With Octavia now a wagon-only line-up, there’s the Style we drove recently and this feistier RS. Should you be upsold?
We recently sampled the base variant of the new Gen IV Octavia wagon, the $48k Style, and found it to be an outstanding family and load hauler. The question then becomes: is the $10k more expensive RS worth the extra? Having driven it for a week, we’d say unquestionably, providing it doesn’t break your budget.
First questions first though – what do you get for the $10k extra spend over the Style? Well, a bigger, much stronger engine for starters, mated not to an eight-speed auto like its smaller sib but to a seven-speed twin-clutch tranny, presumably for the sportier shift delivery.
There’s also quite a power up going on here, displacement rising from 1.4 to 2.0L and output from 110 to 180kW. Ditto the torque, rising from 250 to 370Nm, delivered at much the same rev spread, in this case 1600-4300rpm. Oddly enough, there’s not that much difference in claimed fuel use, up less than 1L/100km to 6.6L/100km overall. And on the strength of our mixed driving scenarios and trip computer figures, we’d suggest that this is also the case in the real world. Certainly a worst of 9.5L/100km overall is rather creditable, though instantaneous figures in the high 20s are certainly possible. Easing along on the motorway systems in and around Auckland, we noted fuel use in the sixes.
Other differences also count. There are powered and heated sports seats with vRS logos to go with the improved performance (0-100 comes up in a claimed 6.7 vs 9.1sec) that automatically move in and out when you set out or come to journey’s end. Also present on our vehicle is adaptive damping ($2500 cost option, along with $1900 head-up display and $1950 Canton audio) and a range of drive modes to match dynamics with the increased pace. There’s top rubber too, with meatier, low profile Potenzas on fast looking alloys, along with firmer suspension and a 15mm lower ride height, progressive steering (two turns between lock stops for easier parking and sharper turn in), and matrix bi-LED headlights.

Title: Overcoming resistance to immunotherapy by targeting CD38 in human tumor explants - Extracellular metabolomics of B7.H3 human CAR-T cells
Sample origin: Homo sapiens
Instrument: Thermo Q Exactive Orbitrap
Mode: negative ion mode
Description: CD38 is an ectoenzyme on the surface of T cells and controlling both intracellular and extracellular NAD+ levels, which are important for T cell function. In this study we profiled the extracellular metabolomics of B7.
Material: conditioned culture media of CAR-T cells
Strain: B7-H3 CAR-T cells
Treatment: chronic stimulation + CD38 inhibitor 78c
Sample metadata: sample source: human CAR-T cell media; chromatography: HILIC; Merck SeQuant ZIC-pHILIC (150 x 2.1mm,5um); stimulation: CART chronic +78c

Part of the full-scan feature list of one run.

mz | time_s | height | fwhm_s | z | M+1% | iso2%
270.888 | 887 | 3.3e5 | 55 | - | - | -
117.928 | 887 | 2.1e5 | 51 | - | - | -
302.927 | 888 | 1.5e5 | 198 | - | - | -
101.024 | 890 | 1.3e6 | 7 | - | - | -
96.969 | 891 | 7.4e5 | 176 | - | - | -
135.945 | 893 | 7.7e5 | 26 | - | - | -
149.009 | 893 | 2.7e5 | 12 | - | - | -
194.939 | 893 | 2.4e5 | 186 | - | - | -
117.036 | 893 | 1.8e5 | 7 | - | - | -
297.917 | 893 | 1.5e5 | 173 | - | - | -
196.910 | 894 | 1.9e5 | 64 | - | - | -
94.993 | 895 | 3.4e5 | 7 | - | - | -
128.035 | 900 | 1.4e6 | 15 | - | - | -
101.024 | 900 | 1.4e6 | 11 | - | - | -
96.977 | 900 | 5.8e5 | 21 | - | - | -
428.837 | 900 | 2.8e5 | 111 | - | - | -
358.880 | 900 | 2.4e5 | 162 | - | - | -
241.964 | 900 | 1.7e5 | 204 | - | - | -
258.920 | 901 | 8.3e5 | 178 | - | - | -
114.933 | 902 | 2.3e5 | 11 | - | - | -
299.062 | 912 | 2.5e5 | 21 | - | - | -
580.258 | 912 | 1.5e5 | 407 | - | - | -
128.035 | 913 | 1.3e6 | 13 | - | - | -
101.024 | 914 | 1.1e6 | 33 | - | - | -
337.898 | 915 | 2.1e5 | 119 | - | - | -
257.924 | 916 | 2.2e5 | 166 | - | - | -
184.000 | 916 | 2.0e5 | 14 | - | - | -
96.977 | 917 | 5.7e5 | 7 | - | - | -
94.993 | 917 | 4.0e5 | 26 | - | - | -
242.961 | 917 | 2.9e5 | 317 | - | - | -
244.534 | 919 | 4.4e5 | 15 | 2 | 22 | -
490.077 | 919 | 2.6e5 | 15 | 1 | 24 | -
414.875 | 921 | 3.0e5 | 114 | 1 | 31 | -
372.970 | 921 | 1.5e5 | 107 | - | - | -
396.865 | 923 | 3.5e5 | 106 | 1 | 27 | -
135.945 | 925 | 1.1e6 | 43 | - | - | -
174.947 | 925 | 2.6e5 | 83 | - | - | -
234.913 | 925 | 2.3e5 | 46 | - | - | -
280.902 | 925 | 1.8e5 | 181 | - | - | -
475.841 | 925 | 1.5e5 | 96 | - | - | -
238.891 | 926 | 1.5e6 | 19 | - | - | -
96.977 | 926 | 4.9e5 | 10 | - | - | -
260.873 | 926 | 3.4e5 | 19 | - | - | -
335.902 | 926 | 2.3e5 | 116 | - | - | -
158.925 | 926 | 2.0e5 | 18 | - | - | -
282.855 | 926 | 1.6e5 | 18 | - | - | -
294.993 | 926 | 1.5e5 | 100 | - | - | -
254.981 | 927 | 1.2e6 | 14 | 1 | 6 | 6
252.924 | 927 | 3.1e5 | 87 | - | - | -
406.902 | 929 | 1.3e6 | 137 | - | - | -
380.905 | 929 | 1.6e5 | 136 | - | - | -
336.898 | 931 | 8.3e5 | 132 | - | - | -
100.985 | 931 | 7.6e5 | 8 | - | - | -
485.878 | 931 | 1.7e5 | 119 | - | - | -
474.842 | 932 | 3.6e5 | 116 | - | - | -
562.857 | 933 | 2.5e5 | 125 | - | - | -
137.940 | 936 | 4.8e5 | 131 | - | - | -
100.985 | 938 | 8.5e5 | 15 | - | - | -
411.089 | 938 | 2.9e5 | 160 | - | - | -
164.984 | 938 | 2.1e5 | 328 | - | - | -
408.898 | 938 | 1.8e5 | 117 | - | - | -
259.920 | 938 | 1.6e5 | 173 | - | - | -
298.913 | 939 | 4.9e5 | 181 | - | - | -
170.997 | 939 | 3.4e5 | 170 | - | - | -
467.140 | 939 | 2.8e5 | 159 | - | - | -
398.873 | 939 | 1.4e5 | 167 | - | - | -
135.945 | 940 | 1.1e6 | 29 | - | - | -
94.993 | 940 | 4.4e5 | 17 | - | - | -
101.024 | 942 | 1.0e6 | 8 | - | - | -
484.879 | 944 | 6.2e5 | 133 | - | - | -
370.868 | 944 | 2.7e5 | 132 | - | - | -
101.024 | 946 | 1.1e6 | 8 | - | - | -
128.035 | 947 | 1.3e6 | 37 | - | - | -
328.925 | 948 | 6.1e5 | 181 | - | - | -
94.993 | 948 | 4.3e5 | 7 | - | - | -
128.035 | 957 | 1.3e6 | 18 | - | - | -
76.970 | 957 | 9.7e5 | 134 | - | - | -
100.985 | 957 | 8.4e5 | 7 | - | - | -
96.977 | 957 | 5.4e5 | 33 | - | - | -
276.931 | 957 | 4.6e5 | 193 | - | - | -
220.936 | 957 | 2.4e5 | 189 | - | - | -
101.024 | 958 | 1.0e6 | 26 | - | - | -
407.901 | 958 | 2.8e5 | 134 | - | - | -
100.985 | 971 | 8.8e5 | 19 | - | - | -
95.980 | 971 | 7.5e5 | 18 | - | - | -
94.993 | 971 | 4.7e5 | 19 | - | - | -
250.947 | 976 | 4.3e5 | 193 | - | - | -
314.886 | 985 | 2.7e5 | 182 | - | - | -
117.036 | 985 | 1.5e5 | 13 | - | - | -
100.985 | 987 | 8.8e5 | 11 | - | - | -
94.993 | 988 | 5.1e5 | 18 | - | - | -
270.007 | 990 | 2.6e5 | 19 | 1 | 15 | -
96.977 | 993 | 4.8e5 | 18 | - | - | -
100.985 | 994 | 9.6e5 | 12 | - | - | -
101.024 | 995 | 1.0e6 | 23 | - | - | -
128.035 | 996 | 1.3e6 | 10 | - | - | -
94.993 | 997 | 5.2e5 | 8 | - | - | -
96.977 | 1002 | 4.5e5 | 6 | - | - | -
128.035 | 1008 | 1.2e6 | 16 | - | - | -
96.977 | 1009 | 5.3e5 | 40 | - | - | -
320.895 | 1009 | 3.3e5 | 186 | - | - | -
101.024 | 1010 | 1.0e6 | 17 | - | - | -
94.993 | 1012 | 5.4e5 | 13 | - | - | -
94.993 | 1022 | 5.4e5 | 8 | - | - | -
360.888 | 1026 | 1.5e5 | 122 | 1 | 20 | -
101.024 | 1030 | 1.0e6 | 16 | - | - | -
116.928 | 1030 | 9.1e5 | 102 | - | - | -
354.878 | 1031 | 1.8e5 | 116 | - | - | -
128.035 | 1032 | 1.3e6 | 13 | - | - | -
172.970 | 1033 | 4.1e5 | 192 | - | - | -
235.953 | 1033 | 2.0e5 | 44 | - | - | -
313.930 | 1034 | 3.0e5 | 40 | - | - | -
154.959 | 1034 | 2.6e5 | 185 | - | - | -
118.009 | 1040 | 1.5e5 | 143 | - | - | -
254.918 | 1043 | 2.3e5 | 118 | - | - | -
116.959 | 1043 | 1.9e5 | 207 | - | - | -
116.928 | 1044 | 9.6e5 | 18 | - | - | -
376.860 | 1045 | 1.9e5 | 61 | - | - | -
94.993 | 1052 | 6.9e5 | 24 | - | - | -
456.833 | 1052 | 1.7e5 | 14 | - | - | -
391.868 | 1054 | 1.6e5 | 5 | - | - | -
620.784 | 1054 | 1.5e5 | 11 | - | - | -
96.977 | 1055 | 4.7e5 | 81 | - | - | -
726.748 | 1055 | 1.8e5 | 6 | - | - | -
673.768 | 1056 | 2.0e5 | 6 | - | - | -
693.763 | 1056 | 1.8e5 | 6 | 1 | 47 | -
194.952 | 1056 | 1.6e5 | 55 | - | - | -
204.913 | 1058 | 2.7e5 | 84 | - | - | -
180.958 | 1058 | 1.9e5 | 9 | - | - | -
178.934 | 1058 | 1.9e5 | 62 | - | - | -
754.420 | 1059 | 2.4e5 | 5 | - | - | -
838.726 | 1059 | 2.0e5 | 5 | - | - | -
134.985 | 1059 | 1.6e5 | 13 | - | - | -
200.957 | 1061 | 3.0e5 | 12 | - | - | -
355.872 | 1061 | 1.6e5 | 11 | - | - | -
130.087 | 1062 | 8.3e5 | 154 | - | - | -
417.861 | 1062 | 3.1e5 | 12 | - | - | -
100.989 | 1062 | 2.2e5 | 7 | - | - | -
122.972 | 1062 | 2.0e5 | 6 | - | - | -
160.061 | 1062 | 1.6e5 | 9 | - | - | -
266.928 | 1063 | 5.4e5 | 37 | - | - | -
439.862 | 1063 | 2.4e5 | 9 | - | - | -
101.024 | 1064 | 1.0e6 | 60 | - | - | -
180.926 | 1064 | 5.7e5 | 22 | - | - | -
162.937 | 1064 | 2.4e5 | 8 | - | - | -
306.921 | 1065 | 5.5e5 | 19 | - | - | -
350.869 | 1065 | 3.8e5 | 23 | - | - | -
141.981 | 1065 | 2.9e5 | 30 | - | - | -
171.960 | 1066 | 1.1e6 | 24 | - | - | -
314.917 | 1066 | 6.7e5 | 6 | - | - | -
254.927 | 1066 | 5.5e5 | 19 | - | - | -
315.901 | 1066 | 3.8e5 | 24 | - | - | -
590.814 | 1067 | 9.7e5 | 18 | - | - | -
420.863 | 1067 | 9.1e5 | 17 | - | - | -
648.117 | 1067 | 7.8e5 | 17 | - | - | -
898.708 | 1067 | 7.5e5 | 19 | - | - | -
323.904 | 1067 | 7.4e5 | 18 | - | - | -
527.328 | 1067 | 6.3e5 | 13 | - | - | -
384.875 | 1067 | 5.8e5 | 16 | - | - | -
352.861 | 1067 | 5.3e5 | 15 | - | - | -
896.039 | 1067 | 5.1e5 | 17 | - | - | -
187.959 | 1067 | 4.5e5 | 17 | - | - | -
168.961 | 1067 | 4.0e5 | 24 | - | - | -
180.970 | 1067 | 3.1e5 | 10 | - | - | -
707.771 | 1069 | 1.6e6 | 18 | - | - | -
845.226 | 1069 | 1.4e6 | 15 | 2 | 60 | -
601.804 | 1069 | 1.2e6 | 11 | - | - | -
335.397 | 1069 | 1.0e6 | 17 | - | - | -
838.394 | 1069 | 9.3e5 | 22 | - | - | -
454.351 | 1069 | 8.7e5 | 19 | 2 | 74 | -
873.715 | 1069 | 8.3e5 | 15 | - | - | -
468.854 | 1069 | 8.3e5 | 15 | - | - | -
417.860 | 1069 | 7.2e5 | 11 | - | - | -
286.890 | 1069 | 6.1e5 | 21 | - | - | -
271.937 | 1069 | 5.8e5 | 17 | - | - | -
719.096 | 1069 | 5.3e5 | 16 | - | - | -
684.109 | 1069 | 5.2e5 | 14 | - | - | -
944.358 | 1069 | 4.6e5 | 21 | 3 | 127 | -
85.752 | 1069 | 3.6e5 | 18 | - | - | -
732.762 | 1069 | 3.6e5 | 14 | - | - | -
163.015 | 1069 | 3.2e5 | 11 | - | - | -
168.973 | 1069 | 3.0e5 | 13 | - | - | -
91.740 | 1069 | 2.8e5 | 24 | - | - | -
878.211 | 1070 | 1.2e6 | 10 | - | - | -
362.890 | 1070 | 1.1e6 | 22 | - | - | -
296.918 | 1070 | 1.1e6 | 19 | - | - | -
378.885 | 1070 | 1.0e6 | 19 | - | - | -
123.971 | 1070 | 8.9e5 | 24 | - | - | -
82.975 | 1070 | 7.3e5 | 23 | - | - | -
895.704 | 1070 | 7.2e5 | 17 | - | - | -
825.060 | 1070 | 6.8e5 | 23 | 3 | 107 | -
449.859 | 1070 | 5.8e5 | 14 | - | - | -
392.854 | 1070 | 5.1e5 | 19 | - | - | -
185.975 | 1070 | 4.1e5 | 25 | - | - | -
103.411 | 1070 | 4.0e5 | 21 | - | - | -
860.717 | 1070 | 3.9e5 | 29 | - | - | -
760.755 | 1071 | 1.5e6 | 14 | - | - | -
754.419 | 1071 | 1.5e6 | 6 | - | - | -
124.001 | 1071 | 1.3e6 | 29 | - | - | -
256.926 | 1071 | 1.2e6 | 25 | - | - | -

There are the visual enhancements as you’d expect of an RS model as well, comprising gloss black finish for the grille, window surrounds and roof rails. Inside you get a D-shaped heated sports multifunction steering wheel, aluminium pedals, and powered one-piece seats for both front passengers, with alcantara and fabric finishings. Ahead of you are higher level trim finishings in carbon look, along with alcantara for the dash and smart alloys in black.
Bare in mind this is all (cost options aside) for $10k which we’d suggest is typically great value from Skoda. I’d venture some would just about pay the extra $10k for the performance upgrade alone. Not that we found the Style model wanting exactly but this is just downright hasty. There’s as much power as you get with a Golf GTI (with which it shares engines) and remember this is based on that same MQB Evo platform.
It’s tasty too, because the adaptive damping set-up gives you plenty of driving options, not only with a host of modes but also with an individual setting where you can mix and match comfort and control with power and economy, as you like it.
Normal seems to be the default mode, with a gruff off-beat exhaust note while below that is a quieter Comfort setting. All the others, including Normal, seem to be various degrees of Sport.
New owners will be sure to check them all out, and then opt probably for Comfort most of the time, although Normal carries with it that interesting digital bark.